Expanding System Lifespan

Learn about the system's longevity and factors that affect it.

System longevity

The major dangers to any system’s longevity are memory leaks and data growth. Both kinds of sludge can stop a system in production and both are rarely caught during testing.

Testing makes problems visible so we can fix them. Following Murphy’s Law, whatever we do not test against will happen. Therefore, if we do not test for crashes right after midnight or out-of-memory errors in the application’s forty-ninth hour of uptime, those crashes will happen. If we do not test for memory leaks that show up only after seven days, we will have memory leaks after seven days.

The trouble is that applications never run long enough in the development environment to reveal their longevity bugs. How long do we usually keep an application server running in your development environment? We could bet the average life span is less than the length of a sitcom on Netflix.

In QA, it might run a little longer but is probably still recycled at least daily, if not more often. Even when it is up and running, it’s not under continuous load. These environments are not conducive to long-running tests, such as leaving the server running for a month under daily traffic.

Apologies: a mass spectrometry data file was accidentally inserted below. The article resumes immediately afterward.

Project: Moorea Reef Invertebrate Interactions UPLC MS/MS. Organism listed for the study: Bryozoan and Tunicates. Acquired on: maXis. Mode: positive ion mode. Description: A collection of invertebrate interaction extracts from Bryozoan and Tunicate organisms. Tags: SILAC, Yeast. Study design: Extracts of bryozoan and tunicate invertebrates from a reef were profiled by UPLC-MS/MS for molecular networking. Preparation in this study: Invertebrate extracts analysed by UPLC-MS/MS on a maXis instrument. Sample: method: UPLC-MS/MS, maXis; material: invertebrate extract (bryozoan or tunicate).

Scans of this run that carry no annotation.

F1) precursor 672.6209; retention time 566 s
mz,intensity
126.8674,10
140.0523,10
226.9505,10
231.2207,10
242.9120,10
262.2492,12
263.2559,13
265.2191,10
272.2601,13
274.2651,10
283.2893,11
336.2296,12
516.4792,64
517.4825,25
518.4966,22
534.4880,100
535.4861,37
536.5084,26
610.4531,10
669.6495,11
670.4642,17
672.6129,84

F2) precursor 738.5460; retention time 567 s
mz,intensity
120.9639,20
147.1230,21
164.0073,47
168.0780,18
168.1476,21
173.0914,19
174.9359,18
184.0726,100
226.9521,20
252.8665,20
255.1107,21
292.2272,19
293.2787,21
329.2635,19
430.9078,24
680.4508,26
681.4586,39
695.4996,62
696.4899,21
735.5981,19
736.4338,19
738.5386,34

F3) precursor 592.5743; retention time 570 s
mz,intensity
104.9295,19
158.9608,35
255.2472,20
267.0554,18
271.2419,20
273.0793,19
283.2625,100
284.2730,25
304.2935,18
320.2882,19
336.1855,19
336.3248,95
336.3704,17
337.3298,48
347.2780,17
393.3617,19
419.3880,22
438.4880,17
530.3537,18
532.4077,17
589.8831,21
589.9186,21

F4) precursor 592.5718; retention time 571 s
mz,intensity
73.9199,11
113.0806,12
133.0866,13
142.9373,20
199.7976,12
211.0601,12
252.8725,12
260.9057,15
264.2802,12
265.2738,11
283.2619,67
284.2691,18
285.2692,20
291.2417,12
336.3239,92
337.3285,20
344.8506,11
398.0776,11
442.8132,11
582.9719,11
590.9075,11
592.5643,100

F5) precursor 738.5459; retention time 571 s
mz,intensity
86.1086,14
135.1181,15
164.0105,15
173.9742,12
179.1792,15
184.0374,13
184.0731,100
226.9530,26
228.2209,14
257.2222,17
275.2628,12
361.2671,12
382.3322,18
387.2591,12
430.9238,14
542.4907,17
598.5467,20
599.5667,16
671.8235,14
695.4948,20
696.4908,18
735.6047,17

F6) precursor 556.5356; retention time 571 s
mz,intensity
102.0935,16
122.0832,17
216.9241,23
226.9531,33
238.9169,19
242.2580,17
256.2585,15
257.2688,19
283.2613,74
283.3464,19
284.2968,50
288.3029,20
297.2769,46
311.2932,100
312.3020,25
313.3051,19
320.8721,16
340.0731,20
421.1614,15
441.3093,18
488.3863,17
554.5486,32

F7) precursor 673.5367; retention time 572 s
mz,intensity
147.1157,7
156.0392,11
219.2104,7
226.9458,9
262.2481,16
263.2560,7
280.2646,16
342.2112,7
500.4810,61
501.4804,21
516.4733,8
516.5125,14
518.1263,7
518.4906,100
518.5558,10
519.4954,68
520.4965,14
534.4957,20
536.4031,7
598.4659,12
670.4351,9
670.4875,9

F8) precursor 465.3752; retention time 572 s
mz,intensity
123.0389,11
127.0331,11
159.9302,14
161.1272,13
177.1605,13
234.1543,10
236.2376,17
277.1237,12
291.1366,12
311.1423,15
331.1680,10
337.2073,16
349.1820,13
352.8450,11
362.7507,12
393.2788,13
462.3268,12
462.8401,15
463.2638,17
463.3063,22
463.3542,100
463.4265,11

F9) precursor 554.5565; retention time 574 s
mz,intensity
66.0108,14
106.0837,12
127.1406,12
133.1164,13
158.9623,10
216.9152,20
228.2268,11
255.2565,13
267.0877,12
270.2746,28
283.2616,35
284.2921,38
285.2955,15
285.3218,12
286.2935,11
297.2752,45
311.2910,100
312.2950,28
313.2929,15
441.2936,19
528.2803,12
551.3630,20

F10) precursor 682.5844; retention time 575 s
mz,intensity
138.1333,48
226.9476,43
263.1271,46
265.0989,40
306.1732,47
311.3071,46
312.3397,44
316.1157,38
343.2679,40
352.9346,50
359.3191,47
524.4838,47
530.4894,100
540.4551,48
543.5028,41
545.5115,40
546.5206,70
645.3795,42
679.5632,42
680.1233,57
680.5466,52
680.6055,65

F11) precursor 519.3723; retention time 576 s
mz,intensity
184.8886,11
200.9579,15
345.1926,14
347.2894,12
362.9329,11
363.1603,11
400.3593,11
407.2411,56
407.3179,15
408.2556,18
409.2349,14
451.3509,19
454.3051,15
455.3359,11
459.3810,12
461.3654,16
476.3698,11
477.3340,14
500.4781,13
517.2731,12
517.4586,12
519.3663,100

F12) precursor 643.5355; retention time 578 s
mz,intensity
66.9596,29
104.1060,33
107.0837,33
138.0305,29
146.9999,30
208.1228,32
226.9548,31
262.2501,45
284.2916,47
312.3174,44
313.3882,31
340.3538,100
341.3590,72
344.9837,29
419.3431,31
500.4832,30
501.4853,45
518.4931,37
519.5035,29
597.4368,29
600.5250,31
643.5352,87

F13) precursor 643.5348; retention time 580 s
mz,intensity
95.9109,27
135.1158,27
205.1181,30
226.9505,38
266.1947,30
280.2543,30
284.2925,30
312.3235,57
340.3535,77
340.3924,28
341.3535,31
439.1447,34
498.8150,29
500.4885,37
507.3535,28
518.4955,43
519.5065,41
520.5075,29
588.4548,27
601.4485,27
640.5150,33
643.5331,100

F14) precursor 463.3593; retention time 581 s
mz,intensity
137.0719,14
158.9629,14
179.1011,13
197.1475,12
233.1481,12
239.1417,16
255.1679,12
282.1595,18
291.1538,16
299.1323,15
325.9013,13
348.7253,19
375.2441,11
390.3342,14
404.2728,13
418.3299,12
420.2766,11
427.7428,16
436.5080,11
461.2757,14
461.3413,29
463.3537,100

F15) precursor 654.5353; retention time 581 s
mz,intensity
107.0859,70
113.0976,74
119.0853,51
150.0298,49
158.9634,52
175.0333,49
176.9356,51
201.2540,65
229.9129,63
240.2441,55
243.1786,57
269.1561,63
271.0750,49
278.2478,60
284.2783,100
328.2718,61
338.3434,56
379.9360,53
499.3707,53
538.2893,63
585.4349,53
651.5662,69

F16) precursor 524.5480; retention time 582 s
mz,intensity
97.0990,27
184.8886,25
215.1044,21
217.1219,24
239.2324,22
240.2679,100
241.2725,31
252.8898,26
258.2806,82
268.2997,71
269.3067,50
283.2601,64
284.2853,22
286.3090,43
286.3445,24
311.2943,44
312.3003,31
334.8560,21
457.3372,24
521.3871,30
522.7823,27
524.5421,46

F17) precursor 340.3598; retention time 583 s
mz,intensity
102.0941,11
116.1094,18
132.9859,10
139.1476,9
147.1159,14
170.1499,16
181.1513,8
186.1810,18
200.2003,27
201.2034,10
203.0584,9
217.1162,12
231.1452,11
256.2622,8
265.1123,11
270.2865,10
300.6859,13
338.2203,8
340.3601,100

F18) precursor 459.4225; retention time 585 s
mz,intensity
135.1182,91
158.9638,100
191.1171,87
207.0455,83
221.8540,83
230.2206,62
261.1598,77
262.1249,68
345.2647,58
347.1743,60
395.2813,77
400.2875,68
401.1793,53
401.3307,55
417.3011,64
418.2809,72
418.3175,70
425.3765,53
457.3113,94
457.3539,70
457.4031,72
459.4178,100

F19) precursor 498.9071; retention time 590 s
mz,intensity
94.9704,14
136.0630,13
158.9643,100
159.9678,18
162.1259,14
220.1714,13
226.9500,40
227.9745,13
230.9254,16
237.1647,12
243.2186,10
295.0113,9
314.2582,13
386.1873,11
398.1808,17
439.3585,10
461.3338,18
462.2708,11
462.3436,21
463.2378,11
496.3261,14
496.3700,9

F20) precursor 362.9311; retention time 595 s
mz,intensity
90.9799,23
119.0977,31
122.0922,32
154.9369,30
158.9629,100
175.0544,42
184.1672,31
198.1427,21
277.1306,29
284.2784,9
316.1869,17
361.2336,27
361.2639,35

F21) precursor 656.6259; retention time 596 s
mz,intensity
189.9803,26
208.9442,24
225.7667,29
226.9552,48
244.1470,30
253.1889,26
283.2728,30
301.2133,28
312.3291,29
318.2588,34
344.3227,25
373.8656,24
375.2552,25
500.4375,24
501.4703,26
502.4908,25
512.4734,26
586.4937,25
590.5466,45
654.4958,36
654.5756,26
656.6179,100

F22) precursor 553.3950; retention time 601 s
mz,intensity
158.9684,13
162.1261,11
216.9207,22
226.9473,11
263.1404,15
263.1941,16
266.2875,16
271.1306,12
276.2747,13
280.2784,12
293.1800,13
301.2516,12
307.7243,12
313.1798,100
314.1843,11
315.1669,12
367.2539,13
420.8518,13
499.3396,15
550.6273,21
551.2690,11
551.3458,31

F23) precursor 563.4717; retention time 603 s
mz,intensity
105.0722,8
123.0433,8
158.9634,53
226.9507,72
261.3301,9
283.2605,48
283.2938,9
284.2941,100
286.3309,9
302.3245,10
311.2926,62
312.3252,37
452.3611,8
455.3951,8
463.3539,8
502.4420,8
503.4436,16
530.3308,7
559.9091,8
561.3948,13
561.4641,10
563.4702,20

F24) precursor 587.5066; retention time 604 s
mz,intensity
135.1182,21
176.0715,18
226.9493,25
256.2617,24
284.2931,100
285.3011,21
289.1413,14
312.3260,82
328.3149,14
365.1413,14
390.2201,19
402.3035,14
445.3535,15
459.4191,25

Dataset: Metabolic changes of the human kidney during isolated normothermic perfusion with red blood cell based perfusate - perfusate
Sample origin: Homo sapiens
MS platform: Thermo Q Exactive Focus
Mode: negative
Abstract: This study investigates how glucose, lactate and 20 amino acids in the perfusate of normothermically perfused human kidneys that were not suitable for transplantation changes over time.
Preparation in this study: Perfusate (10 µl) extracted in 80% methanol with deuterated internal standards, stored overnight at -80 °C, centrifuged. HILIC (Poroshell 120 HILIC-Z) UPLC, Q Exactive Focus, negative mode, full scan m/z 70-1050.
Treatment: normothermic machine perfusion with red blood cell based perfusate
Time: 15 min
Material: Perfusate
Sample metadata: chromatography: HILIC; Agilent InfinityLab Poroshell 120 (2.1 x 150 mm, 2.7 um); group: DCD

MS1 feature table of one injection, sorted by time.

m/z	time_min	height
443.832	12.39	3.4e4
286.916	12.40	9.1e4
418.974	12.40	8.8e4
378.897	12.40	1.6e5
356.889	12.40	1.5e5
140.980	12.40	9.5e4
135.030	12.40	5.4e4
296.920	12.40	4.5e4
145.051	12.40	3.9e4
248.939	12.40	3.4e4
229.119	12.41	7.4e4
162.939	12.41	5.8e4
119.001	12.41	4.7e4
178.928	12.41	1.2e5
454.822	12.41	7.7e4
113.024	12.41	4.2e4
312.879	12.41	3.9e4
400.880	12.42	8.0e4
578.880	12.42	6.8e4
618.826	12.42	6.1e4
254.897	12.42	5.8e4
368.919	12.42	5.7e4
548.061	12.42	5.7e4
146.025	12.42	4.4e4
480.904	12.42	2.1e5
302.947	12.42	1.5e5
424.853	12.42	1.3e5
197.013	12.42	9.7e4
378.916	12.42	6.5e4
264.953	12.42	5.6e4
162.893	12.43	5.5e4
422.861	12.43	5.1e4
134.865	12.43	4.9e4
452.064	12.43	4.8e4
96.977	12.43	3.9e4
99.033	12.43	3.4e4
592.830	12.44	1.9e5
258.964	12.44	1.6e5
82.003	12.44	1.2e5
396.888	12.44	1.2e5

These sorts of bugs usually aren’t caught by load testing either.

Load testing

A load test runs for a specified period of time and then quits. Load-testing vendors charge large dollars per hour, so nobody asks them to keep the load running for a week at a time. Our development team probably shares the corporate network, so we can’t disrupt such vital corporate activities such as email and web browsing for days at a time.

So, how do we find these kinds of bugs? The only way we can catch them before they bite you in production is to run your own longevity tests. If we can, set aside a developer machine, have it run JMeter, Marathon, or some other load testing tool.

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